Hearing aids that can ‘see’ – is this the next step for hearing technology?

cc image by Steve A Johnson

Hearing History

History of hearing aids

The hearing aid was first developed in the 17th century and came in the form of a ‘hearing trumpet’ which the wearer had to hold by their ear in order to amplify sounds. The arrival of the electronic hearing aid in the early 1900’s meant increased portability for the user but there was still a way to go before the introduction of the hearing aids we have today. Indeed, hearing aid technology has come a long way and continues to progress. Advances have meant that hearing aid users no longer have to deal with large, chunky devices – with many fitting discretely within the ear. Hidden Hearing, for example, offers a range of ‘invisible’ hearing aids which fit inside the ear canal making it virtually unnoticeable to the outside world.

Modern Advances in Hearing

Stirling expert-led team to pioneer hearing aid that can ‘see’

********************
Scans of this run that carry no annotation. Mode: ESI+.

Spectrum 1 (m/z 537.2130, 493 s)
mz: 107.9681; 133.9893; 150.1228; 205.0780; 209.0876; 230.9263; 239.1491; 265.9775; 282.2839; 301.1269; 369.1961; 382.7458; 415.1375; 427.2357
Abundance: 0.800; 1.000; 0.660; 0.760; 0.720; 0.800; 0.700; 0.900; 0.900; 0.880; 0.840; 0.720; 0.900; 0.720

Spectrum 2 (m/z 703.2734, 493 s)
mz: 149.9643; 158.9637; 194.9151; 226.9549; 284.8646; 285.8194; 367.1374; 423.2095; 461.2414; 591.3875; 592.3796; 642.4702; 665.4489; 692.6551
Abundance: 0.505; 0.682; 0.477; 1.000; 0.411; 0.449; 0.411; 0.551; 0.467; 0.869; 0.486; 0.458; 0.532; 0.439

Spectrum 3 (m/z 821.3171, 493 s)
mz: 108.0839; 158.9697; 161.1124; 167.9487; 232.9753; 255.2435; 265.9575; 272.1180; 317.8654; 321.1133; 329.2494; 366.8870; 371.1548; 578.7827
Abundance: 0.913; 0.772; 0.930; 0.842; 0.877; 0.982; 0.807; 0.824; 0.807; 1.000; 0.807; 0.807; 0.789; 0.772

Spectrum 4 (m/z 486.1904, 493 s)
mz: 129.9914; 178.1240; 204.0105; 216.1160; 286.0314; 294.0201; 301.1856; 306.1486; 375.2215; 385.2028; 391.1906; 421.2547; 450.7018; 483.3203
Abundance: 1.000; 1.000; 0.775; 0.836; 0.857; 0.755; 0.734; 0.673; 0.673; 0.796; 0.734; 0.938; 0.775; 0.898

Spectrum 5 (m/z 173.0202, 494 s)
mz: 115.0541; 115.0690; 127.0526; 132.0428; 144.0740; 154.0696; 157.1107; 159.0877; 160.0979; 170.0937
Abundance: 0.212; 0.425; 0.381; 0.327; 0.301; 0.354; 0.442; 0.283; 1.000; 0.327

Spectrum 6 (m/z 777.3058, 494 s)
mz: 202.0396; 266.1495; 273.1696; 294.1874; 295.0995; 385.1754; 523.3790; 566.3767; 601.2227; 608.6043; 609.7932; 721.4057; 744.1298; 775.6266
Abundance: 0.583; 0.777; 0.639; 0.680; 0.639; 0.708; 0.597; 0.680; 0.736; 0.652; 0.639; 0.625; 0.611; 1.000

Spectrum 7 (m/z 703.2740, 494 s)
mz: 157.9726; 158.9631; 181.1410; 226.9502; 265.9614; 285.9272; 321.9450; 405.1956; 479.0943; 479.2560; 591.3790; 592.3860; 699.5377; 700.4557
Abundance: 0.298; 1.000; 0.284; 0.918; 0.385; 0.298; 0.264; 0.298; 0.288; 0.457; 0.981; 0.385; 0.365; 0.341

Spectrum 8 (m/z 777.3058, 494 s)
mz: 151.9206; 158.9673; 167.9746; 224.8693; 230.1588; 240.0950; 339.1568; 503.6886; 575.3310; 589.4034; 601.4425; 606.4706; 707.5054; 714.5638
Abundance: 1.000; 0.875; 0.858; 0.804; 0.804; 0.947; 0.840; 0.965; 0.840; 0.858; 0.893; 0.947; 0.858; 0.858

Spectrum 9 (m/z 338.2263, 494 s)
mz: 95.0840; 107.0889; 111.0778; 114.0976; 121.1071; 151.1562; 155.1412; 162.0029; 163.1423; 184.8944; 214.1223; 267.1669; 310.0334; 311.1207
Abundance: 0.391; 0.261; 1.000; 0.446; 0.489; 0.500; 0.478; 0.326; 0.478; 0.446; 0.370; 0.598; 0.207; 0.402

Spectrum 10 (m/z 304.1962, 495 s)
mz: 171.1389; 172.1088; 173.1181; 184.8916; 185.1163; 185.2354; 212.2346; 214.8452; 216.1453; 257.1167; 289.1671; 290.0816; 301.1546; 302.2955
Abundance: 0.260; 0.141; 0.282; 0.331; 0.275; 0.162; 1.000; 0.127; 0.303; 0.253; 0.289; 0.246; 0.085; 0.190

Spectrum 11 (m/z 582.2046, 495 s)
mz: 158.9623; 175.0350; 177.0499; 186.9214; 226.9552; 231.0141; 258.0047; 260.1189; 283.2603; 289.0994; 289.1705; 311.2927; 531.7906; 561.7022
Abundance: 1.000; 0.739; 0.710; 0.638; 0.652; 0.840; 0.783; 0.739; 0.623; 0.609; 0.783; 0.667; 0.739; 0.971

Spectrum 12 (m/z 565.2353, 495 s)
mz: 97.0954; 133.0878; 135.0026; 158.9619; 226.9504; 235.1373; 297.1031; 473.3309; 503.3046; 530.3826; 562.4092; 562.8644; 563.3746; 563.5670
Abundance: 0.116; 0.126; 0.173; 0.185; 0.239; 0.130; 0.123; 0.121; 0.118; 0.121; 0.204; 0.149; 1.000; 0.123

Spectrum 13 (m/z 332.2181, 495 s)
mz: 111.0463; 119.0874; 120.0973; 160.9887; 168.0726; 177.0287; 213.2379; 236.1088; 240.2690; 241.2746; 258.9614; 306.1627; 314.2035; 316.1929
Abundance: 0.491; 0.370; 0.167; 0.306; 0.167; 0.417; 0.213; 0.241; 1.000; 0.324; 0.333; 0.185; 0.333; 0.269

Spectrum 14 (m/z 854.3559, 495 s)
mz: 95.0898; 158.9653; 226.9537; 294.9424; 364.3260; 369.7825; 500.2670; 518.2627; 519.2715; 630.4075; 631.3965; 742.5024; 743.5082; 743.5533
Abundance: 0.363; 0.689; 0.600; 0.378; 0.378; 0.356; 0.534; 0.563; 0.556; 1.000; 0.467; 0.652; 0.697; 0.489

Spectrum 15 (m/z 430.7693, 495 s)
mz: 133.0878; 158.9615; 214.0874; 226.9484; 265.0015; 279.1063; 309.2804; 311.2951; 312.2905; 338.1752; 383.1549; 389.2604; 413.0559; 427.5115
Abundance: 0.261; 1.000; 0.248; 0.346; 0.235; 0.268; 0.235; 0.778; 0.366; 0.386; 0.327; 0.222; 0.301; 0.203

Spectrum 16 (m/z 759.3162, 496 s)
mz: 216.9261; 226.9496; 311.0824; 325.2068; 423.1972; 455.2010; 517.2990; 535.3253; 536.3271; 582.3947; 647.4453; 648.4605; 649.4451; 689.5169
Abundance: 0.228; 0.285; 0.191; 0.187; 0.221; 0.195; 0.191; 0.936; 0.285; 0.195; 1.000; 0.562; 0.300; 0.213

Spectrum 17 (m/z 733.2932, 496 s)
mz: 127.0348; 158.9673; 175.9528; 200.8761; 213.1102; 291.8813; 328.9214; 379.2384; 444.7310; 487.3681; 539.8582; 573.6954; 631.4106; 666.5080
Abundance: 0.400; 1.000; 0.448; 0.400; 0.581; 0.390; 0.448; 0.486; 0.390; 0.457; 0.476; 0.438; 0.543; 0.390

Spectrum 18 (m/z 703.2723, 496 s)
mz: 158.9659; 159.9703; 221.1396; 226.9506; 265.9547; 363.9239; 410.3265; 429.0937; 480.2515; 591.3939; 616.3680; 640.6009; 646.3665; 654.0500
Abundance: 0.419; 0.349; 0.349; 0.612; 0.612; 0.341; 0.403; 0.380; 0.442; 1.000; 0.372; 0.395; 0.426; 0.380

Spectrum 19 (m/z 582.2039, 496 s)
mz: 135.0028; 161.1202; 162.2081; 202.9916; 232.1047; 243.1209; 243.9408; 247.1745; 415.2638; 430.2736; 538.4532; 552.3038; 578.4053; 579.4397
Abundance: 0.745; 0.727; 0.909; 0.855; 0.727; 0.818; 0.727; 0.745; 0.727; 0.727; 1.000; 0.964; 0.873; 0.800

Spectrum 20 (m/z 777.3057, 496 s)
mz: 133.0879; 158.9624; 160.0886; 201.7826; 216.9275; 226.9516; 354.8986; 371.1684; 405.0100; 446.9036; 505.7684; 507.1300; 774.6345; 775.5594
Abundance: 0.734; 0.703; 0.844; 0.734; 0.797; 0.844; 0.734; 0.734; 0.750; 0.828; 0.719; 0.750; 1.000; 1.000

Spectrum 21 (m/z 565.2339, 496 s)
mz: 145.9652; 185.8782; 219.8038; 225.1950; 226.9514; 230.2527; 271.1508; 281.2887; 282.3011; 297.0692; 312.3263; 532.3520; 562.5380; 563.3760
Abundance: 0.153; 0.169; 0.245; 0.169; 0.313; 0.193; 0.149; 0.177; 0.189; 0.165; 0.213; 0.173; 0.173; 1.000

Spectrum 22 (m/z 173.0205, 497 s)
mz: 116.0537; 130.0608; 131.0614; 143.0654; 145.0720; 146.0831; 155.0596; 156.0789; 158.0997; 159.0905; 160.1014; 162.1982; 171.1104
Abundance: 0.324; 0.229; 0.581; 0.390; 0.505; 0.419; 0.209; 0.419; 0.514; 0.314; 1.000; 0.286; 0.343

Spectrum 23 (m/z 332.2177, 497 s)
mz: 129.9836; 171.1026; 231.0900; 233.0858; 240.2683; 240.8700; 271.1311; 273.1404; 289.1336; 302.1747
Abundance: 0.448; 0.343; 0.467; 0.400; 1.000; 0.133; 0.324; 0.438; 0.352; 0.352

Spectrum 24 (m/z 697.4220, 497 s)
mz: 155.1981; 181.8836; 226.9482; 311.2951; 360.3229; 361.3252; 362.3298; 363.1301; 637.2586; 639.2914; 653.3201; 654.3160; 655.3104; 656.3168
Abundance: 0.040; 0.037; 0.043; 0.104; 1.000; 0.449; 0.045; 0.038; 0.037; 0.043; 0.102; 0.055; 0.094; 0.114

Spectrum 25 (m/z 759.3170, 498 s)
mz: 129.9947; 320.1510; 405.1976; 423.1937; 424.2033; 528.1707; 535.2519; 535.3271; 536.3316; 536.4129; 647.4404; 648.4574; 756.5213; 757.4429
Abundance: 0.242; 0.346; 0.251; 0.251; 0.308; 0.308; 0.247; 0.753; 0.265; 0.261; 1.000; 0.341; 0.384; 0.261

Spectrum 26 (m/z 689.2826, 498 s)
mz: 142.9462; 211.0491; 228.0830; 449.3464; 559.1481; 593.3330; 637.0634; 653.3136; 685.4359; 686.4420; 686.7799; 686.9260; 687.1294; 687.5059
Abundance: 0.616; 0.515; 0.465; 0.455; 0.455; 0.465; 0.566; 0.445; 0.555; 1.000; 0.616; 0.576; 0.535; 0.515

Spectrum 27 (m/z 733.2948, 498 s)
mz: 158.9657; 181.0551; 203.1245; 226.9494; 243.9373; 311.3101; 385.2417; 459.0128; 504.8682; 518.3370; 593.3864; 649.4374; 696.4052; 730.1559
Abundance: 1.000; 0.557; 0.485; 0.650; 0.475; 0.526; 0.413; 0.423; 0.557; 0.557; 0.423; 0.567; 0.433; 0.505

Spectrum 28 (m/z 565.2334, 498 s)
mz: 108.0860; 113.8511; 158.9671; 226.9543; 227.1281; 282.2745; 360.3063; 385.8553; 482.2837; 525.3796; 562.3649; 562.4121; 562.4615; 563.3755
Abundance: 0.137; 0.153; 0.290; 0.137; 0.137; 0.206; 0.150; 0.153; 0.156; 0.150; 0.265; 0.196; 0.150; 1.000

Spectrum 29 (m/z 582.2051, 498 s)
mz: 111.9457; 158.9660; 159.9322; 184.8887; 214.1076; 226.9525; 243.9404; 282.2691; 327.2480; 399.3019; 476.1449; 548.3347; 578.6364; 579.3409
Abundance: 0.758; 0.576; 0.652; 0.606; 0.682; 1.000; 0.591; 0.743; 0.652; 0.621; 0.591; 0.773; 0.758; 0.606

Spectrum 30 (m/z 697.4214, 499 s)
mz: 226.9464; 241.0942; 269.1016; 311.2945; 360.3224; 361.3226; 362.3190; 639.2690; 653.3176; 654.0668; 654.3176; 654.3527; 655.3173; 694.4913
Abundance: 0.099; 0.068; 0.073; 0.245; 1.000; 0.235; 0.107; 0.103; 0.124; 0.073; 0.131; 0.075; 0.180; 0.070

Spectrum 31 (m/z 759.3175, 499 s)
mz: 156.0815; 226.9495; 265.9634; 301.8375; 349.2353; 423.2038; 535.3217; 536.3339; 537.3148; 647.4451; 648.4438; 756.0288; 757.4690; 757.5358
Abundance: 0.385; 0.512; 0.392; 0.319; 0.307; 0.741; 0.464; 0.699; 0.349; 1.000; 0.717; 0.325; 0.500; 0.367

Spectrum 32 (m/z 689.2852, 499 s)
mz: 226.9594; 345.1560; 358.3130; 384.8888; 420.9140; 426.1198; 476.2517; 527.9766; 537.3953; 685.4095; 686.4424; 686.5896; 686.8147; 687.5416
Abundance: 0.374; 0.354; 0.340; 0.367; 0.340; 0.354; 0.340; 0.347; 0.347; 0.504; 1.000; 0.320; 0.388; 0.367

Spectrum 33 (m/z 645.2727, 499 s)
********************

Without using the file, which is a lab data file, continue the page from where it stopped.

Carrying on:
But what’s next for hearing aid technology? Researchers and clinicians at the University of Sterling may have found the answer.

The £500,000 research project aims to develop a hearing aid which can ‘see’ as well as hear. The device will be intended for use within loud environments and will include a small camera which will detect lip reading and shift between audio and visual signals to give a seamless experience.

The ‘intelligent’ hearing aid is set to revolutionize the lives of those with hearing impairment, allowing them to adapt to different situations and provide a comprehensive solution to hearing problems.
The device is also likely to find a place in environments where ear plugs must be worn such as in factories and emergency scenarios where communication is crucial.

A prototype for the device is currently underway – the main challenge for the team at Sterling University is ensuring the time delays for the hearing aids are kept to a minimum (ideally less than 10ms) as well as the complicated task of blending real-time facial cues with appropriately selected audio cues.

The Babelfish concept design from Mads Sukhdev Hindhede captures sound, translating results into readable text.

Eventually, the device may be able to be fitted to accessories such as glasses, brooches or earrings for increased portability and comfort. With over 10 million people in the UK suffering from some type of hearing loss, the research is likely to be welcomed by those suffering from hearing impairment.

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